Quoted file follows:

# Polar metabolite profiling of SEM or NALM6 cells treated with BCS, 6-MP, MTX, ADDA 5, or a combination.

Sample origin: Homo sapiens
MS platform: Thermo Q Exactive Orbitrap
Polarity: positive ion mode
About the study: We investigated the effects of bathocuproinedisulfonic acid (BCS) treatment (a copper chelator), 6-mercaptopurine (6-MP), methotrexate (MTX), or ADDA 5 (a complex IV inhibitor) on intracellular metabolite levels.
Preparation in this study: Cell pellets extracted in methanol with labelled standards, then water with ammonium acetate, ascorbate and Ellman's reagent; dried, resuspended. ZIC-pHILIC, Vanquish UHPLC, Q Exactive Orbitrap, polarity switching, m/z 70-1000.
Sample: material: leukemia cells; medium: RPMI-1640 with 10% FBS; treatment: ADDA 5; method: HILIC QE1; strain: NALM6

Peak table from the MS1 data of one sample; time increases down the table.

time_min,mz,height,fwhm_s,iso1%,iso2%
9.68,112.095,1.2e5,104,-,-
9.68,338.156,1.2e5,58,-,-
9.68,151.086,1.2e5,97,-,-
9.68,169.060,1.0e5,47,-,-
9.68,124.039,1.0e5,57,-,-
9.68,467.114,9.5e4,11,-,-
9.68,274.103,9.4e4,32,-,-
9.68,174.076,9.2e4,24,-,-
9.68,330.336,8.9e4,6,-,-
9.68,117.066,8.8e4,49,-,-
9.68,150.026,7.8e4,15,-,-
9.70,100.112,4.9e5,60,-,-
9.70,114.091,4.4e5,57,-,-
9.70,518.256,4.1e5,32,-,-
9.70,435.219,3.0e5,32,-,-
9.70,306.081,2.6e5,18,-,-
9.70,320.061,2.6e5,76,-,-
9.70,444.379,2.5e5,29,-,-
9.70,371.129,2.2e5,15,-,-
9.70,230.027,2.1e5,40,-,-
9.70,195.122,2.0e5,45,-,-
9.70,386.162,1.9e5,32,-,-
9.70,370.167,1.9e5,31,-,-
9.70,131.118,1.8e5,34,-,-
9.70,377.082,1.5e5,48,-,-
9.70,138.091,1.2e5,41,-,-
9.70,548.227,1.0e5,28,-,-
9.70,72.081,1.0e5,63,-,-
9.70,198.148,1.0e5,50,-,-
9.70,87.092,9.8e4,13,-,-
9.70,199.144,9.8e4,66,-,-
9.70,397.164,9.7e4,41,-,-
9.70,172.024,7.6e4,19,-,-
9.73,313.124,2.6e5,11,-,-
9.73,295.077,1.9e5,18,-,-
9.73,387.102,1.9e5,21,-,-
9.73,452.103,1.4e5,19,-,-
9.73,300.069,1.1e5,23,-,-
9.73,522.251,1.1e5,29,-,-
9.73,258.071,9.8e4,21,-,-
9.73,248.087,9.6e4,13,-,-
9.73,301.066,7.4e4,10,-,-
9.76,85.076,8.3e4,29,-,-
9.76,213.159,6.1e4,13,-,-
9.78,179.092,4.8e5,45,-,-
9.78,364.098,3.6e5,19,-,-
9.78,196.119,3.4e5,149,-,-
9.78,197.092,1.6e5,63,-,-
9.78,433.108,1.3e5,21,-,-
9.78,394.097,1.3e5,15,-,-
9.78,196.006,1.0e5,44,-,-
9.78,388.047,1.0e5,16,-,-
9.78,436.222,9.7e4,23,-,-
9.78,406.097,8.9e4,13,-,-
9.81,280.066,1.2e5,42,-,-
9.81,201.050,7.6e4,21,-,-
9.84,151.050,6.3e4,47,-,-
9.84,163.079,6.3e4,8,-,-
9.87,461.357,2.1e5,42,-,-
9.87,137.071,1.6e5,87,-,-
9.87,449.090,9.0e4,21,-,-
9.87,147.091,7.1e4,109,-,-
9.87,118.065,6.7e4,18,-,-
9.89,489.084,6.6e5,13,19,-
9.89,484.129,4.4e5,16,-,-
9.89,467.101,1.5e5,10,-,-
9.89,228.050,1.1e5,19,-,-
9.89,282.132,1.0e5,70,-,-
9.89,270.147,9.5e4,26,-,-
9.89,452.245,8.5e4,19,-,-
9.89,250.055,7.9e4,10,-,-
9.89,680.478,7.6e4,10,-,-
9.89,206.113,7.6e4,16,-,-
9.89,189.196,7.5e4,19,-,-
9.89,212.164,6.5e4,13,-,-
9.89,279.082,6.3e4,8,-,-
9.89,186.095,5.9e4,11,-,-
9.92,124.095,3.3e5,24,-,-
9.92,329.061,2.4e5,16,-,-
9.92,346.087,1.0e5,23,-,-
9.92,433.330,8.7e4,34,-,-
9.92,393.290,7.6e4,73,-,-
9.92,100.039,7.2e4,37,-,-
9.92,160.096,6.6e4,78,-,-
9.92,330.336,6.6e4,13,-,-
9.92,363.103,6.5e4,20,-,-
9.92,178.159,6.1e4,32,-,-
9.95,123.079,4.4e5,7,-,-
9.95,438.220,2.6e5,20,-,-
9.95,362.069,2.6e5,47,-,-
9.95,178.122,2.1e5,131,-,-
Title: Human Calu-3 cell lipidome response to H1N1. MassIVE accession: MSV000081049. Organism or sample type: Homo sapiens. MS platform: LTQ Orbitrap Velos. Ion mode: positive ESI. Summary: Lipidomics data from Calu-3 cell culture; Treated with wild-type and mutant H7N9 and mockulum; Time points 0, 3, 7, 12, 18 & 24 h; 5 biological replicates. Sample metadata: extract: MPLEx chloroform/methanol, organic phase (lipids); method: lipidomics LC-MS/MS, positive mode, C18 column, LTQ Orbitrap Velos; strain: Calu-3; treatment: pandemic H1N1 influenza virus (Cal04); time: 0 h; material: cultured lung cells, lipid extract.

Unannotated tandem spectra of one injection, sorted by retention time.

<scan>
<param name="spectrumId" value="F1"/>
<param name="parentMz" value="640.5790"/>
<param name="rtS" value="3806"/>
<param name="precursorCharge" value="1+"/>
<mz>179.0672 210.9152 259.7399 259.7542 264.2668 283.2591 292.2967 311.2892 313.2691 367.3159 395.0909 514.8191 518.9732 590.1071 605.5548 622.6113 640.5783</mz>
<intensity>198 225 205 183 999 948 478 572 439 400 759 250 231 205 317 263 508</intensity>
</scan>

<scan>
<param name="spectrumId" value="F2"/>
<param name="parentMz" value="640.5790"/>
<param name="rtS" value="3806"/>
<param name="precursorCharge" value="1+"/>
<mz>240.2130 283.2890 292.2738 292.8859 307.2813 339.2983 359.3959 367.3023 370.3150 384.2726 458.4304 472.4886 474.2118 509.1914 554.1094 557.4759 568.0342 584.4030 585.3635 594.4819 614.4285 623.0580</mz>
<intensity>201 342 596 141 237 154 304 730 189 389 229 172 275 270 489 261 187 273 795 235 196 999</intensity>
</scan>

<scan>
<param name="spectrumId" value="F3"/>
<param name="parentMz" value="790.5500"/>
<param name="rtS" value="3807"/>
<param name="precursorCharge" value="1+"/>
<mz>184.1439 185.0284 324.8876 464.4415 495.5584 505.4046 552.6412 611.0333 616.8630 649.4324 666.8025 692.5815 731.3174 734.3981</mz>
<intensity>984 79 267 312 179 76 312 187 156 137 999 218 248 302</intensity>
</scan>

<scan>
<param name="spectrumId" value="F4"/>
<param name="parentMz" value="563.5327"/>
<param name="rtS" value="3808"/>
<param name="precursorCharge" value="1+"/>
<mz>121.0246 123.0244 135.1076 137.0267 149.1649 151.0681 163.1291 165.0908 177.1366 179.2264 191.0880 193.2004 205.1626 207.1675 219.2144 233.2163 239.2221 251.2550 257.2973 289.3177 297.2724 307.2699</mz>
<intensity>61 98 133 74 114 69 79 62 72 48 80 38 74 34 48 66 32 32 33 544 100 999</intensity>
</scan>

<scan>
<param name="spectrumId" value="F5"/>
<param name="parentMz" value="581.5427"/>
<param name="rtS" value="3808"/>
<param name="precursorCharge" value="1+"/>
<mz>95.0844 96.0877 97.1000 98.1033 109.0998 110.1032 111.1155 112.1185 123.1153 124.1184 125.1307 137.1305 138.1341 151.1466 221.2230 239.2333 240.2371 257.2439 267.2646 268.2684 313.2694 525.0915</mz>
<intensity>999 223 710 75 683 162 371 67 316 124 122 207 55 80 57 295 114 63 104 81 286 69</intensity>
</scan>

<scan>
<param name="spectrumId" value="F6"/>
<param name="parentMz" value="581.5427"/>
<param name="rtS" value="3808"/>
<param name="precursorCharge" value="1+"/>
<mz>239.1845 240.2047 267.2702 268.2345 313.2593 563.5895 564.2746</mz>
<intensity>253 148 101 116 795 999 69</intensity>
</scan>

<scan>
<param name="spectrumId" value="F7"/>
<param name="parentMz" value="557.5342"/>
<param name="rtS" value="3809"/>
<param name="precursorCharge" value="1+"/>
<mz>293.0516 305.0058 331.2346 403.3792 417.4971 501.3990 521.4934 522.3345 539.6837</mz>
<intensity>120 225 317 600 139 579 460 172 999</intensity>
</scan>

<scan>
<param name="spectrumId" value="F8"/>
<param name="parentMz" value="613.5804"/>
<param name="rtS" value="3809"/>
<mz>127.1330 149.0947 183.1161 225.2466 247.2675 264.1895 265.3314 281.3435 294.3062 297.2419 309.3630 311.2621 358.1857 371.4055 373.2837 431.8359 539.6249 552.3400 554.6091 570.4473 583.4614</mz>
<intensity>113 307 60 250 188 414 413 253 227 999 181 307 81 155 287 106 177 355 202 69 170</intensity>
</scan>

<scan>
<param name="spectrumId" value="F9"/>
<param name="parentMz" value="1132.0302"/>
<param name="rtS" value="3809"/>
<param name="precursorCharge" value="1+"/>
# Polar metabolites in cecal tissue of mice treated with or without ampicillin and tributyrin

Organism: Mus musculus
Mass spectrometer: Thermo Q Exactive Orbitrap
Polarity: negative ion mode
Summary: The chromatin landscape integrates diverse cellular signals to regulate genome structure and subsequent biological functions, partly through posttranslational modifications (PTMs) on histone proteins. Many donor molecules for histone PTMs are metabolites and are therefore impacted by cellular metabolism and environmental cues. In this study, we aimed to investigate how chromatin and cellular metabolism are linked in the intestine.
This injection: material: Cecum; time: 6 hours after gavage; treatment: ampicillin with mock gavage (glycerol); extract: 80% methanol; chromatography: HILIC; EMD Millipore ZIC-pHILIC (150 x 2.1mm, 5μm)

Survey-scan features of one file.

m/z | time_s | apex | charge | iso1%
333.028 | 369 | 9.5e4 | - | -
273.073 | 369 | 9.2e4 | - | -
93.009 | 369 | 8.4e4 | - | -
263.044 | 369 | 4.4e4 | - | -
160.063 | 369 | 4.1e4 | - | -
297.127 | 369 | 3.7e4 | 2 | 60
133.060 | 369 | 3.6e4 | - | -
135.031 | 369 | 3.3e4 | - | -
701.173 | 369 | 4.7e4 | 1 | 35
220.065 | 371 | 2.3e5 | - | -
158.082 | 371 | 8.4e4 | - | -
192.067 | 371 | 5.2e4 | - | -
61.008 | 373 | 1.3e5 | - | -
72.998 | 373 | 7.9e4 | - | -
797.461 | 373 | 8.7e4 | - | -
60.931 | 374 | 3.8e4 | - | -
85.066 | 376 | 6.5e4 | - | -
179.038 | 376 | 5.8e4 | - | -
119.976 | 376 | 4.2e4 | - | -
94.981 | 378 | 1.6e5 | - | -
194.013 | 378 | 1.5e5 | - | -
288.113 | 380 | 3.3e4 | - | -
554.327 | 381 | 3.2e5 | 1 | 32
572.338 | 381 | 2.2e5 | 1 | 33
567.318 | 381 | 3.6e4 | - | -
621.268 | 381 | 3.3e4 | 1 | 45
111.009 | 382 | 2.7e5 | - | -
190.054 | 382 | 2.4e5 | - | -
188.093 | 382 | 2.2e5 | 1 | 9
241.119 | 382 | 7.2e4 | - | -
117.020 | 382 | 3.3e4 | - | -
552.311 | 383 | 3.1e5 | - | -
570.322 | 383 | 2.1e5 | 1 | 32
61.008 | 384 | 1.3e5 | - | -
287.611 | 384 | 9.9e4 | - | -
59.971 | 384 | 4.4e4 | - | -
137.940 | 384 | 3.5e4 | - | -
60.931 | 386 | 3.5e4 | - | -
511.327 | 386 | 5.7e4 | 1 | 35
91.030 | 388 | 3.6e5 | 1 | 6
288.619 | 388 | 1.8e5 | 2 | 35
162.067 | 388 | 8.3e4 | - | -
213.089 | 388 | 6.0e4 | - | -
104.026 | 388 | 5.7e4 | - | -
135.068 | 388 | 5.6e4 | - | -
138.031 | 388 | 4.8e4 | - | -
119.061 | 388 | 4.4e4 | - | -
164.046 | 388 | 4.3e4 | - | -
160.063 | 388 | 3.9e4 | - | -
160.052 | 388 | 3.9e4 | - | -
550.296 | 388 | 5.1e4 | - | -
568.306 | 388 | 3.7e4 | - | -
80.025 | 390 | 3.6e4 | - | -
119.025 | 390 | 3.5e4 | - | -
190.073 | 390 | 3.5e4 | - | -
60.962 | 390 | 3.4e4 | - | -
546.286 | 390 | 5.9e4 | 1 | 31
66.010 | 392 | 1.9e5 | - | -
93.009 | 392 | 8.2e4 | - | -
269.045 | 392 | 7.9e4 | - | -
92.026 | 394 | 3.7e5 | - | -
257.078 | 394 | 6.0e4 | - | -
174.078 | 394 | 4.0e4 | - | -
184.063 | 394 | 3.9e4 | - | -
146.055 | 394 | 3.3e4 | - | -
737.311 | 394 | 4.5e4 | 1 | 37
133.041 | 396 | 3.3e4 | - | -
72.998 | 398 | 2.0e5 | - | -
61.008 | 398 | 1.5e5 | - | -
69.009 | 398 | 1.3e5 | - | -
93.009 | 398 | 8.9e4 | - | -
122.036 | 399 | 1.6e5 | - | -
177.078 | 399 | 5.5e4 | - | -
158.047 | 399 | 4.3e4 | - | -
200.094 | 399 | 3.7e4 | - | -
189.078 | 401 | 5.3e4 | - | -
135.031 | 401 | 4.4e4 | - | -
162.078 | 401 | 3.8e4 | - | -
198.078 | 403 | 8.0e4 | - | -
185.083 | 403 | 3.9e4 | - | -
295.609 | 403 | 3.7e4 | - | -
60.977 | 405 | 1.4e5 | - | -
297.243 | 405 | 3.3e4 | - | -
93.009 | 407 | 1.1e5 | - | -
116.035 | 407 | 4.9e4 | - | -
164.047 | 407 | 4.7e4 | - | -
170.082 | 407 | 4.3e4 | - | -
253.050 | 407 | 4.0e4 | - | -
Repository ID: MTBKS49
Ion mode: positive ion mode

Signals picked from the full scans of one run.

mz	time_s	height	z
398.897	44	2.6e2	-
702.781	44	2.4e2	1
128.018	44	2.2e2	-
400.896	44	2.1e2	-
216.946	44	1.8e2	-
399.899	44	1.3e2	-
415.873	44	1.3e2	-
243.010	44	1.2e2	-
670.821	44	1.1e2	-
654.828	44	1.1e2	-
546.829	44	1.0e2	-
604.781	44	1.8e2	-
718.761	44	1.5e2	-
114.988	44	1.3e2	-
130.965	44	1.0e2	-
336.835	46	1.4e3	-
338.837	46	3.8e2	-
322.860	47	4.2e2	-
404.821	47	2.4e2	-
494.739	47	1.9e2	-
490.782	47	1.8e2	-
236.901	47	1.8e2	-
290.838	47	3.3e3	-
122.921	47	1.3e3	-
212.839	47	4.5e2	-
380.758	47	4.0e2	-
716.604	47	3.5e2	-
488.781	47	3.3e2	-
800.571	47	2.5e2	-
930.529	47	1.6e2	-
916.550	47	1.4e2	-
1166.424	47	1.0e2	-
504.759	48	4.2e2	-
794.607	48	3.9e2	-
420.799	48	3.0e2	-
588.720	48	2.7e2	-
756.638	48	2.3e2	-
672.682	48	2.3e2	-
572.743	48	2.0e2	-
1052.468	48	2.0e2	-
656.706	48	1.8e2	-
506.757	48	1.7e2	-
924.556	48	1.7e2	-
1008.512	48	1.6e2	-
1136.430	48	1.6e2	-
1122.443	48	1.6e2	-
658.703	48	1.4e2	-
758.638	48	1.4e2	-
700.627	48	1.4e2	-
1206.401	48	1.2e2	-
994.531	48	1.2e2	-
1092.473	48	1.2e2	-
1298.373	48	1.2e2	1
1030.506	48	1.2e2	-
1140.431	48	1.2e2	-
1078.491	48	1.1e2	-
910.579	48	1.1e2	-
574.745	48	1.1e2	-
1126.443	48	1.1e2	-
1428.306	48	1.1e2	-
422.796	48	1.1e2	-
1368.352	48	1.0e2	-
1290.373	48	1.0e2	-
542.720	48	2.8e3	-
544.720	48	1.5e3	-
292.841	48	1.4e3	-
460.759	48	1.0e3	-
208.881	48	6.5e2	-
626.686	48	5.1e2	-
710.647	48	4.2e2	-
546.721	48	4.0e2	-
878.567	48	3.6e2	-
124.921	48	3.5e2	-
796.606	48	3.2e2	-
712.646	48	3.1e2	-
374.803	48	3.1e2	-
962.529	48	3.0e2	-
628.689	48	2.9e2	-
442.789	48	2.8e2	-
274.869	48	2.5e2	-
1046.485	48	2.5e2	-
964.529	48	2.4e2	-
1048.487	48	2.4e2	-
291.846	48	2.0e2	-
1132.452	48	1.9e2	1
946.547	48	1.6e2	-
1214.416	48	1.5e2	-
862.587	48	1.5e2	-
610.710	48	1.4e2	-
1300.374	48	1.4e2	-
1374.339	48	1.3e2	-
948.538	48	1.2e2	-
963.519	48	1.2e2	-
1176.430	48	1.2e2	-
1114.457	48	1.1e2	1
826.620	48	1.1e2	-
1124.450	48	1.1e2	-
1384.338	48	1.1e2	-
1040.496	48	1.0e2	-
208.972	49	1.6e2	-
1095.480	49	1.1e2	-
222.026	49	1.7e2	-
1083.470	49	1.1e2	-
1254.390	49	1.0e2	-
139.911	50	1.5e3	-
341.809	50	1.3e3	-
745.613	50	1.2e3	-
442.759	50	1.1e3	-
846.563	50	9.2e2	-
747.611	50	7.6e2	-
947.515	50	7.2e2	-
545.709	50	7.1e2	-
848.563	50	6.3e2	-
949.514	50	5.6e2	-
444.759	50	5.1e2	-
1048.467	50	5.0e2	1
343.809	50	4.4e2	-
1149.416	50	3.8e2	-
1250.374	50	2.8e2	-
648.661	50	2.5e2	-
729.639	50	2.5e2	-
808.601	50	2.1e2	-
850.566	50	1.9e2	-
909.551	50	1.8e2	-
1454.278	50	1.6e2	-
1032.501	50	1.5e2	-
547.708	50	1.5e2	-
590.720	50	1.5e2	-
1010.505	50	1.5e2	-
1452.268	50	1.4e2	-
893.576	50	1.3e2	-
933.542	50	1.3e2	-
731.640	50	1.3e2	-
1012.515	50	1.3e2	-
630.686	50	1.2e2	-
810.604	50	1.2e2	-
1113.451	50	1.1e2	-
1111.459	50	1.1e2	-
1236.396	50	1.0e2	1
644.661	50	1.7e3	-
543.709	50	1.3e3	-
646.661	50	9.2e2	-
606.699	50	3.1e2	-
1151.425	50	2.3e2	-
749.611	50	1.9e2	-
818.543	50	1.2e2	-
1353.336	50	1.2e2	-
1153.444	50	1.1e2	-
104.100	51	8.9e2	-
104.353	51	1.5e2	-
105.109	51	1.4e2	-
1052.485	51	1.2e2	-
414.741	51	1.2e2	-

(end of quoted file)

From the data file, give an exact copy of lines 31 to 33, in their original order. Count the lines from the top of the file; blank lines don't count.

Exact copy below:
9.70,386.162,1.9e5,32,-,-
9.70,370.167,1.9e5,31,-,-
9.70,131.118,1.8e5,34,-,-